That being said, under normal circumstances Poppy wouldn't have found herself at The Burrow during the summer holidays at all. But for various reasons (mostly financial), this summer was different.

The long and the short of it was that she'd managed to buy a ticket to the Quidditch World Cup final and had depleted her savings in the process. It would have been fine, but then her father and step-mother had not-so-kindly requested that she not return for the summer between her sixth and seventh years, and she'd had to rent somewhere to stay over the holiday.

To pay for this, she'd spent her Hogwarts bursary for seventh year before she'd even started the summer holidays, and had had to work two jobs – waitressing in a little cafe in the early mornings and evenings, and working as a shop assistant at Flourish and Blotts during the daytime – to afford to kit herself out for her final year at Hogwarts and rejuvenate her savings pot ready for when she left school the next summer.

So, when she received a letter from the Quidditch World Cup organisers asking her to arrive at the World Cup campsite a week and a half before the match was due to begin, she panicked, knowing that: she wouldn't be able to miss out on the wages if she wanted to meet her savings goal and buy all her things for school (even though she would be able to make it work, Poppy's financial anxiety made her worry); she didn't have a tent; she hadn't thought about buying food for the week and a half she'd have to be at the campsite; and she wasn't sure what she'd do with herself for all that time on her own in a tent.

Which is where the Weasleys and their incredible generosity came in.

One week before she was due at the campsite, she'd been organising a bookshelf in Flourish and Blotts when she'd bumped into Percy Weasley who was looking for books pertaining to cauldrons.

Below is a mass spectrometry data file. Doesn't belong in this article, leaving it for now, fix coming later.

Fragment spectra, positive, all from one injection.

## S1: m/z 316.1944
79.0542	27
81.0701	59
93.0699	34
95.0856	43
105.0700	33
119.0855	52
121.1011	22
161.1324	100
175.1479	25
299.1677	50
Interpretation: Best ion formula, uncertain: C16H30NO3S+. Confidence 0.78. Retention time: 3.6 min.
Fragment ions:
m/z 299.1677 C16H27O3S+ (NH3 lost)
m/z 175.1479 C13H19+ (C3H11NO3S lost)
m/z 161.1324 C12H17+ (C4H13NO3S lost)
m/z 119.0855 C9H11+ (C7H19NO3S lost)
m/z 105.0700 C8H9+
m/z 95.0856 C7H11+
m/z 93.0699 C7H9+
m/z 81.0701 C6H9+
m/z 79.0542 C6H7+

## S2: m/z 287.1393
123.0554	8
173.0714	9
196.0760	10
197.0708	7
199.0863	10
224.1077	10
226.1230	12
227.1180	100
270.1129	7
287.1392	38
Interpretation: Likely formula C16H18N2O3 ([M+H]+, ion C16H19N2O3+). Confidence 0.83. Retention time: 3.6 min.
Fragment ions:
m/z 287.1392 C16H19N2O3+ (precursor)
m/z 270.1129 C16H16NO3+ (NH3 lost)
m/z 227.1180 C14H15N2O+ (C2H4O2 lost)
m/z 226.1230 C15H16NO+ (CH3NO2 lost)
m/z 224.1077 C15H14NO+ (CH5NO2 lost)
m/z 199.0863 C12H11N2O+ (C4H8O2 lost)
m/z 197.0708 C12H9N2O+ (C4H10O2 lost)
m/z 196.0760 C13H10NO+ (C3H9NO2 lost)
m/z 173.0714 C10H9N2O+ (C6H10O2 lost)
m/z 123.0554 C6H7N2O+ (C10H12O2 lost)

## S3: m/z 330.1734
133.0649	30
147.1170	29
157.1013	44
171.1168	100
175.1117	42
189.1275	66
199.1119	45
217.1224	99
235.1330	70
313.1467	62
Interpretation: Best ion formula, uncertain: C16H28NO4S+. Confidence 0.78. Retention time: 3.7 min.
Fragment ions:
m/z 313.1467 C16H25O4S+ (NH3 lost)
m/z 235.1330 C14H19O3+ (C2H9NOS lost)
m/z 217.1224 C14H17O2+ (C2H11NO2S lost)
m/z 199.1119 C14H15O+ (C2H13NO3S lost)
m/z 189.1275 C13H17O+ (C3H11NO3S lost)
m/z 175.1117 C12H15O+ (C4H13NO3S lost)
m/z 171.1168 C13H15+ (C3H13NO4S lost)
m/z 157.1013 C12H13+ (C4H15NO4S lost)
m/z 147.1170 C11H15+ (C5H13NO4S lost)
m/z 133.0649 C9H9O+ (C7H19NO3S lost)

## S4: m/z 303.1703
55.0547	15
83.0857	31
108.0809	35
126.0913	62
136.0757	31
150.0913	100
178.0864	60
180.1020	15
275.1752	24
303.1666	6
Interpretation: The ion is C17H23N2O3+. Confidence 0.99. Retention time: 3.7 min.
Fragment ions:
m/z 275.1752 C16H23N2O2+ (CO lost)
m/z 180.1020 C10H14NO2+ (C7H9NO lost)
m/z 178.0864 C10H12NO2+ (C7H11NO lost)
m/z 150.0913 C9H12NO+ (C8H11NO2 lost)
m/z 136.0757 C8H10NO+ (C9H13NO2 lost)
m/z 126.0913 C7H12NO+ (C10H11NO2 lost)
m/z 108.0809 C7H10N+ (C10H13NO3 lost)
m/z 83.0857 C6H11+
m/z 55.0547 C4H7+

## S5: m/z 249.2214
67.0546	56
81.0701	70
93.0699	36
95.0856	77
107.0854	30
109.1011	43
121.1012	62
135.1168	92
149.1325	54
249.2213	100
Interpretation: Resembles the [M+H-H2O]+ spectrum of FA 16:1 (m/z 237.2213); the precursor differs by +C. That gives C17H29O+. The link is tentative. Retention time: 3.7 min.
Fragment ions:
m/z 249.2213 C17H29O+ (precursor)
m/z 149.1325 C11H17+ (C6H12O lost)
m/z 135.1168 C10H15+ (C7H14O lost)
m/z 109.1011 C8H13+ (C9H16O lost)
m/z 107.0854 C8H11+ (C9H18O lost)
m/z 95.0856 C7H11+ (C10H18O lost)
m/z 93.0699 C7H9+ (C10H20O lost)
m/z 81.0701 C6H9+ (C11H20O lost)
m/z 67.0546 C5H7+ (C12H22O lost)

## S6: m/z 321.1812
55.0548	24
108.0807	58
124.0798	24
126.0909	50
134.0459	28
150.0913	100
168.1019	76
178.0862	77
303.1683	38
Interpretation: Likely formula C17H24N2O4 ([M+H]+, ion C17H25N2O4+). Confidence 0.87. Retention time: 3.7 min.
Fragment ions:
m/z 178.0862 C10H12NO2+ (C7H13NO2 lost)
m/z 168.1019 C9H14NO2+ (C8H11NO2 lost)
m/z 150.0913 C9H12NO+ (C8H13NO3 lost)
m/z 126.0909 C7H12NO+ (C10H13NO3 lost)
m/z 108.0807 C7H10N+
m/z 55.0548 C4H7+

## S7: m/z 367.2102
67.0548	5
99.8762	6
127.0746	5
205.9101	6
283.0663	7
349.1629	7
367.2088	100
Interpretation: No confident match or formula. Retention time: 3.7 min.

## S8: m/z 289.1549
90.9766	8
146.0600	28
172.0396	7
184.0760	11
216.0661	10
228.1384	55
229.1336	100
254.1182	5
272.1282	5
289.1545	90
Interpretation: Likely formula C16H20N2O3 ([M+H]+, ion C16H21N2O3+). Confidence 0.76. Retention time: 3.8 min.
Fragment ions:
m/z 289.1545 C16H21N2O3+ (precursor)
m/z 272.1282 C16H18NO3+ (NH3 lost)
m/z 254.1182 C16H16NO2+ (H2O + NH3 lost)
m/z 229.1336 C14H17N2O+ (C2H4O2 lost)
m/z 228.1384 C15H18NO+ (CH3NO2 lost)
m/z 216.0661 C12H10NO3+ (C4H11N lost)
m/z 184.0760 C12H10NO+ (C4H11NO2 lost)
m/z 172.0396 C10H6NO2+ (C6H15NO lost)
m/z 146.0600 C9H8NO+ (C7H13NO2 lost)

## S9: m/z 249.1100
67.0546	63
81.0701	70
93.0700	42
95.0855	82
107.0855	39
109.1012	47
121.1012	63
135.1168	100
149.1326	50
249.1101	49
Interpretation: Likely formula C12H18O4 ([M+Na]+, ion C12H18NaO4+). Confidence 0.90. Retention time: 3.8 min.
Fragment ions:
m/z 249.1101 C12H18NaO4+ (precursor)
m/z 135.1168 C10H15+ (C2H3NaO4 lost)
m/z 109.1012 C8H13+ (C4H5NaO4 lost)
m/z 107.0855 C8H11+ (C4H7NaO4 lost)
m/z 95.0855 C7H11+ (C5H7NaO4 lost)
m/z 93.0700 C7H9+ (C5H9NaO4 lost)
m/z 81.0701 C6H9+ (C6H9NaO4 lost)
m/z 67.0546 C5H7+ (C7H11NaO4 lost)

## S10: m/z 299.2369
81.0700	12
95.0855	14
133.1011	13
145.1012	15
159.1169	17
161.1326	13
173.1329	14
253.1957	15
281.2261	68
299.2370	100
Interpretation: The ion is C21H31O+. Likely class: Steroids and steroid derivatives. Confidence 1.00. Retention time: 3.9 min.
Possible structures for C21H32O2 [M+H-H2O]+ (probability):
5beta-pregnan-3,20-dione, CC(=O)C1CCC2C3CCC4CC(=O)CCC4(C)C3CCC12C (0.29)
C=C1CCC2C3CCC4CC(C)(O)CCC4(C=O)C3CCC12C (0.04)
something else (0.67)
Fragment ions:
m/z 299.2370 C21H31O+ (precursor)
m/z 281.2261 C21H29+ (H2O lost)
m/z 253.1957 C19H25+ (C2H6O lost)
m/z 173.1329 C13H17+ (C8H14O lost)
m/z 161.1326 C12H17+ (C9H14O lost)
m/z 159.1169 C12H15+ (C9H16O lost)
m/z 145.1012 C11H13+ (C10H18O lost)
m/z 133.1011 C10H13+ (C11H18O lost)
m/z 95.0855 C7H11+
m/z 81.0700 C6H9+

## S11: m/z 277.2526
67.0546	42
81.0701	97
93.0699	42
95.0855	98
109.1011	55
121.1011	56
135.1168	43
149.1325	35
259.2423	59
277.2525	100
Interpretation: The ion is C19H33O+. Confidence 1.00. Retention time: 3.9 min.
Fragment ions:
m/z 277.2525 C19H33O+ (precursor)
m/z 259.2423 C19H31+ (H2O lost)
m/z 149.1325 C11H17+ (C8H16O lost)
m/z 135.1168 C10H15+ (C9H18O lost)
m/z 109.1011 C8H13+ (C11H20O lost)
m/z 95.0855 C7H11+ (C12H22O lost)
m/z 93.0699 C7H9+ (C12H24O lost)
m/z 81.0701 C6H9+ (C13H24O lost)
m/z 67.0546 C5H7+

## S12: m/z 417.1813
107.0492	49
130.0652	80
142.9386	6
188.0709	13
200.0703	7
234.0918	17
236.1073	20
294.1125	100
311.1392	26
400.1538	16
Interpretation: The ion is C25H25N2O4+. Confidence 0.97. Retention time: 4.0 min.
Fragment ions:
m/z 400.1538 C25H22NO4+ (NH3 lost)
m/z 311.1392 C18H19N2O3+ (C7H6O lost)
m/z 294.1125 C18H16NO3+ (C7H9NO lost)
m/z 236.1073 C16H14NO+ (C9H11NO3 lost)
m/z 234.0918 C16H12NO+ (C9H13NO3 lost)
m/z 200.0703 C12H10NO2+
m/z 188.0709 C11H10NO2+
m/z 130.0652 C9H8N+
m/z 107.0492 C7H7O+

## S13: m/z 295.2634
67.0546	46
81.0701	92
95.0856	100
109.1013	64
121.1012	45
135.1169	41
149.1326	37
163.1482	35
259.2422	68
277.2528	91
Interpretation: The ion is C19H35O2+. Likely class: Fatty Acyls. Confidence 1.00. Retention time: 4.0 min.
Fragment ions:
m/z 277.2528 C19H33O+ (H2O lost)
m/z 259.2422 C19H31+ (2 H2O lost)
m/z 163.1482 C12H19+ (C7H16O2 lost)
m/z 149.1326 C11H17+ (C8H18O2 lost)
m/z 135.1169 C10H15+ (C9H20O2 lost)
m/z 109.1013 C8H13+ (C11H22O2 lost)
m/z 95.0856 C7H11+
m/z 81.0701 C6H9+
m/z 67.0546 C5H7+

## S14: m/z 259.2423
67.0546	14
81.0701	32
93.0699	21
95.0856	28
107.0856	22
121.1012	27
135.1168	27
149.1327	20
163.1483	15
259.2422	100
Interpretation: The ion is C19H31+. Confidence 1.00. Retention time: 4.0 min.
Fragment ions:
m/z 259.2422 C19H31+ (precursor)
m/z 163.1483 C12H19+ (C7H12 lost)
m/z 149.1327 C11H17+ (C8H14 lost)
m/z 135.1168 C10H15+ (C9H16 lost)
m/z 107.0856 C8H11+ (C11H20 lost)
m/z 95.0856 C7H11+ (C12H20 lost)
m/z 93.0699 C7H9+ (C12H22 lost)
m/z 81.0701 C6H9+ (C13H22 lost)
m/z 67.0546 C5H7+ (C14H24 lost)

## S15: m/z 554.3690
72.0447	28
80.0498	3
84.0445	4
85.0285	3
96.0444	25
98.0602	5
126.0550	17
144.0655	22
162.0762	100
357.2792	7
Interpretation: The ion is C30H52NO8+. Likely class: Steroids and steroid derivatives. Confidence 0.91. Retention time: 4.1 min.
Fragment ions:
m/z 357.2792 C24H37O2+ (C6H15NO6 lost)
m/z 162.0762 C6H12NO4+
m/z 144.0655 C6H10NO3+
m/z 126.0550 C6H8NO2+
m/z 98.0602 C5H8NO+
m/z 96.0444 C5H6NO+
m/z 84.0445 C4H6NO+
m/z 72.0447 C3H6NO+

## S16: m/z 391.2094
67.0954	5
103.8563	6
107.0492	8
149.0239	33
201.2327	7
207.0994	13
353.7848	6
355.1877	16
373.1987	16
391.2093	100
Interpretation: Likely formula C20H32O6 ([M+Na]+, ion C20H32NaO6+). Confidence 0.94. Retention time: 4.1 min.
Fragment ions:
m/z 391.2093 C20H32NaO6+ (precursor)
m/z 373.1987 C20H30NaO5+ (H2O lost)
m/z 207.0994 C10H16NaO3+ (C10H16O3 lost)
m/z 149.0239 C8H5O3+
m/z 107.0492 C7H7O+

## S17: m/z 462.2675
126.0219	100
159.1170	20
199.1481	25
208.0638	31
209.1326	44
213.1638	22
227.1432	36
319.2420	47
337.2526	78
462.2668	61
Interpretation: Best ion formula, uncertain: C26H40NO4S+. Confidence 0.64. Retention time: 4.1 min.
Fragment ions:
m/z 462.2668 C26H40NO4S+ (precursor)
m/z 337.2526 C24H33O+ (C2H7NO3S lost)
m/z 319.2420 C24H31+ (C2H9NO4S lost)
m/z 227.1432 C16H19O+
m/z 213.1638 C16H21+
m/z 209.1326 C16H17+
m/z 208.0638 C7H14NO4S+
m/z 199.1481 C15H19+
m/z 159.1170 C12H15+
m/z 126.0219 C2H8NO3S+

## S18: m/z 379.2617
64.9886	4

He'd boasted that his family had box tickets for the cup, and Poppy had ended up complaining about her issue. Two days later, she'd received a letter from his little sister Ginny, inviting her to be their camping guest and saying that they could get there the day of the final.

After just a few minutes of deliberation, Poppy had replied to thank Ginny and to say that she'd be delighted to stay with them, if they were really sure she wouldn't be imposing. She'd then upped her shifts, working daily at both of her jobs. In the following week she barely slept, but she had enough money in the bank by the time she arrived at Ottery St. Catchpole to not have to go back to work after the World Cup, and so she was happy.

And, anxious or not, she was happy to see the Weasleys and especially, see Charlie.

Charlie, four years her senior and a fifth year when she'd joined Hogwarts in 1988, had been kind to her when she'd joined the school. In an effort to make friends in her first year she'd sampled every single club she could, and inadvertently joined three which he was a part of.

He'd ended up taking her under his wing because he'd noticed how lost she was as a Muggle-born, and for the three years that their schooling overlapped they'd become more than acquaintances, but she still counted herself as less of a friend and more of an annoyance for the older wizard.

They'd kept in touch sporadically after he'd left school, mainly when she'd write to ask him questions about school, and to check in on him, and they'd last written during her exam prep for her sixth year Care of Magical Creatures exam a few months previously – she'd asked if he knew anything about the magical qualities of dragon dung. He'd replied to say that there were none, which meant that rather than believing Simon Ergot, she wrote the truth, and gained valuable points in her exam. Some of the cookies which currently sat inside her backpack were destined to be a little (late) thank you token to him.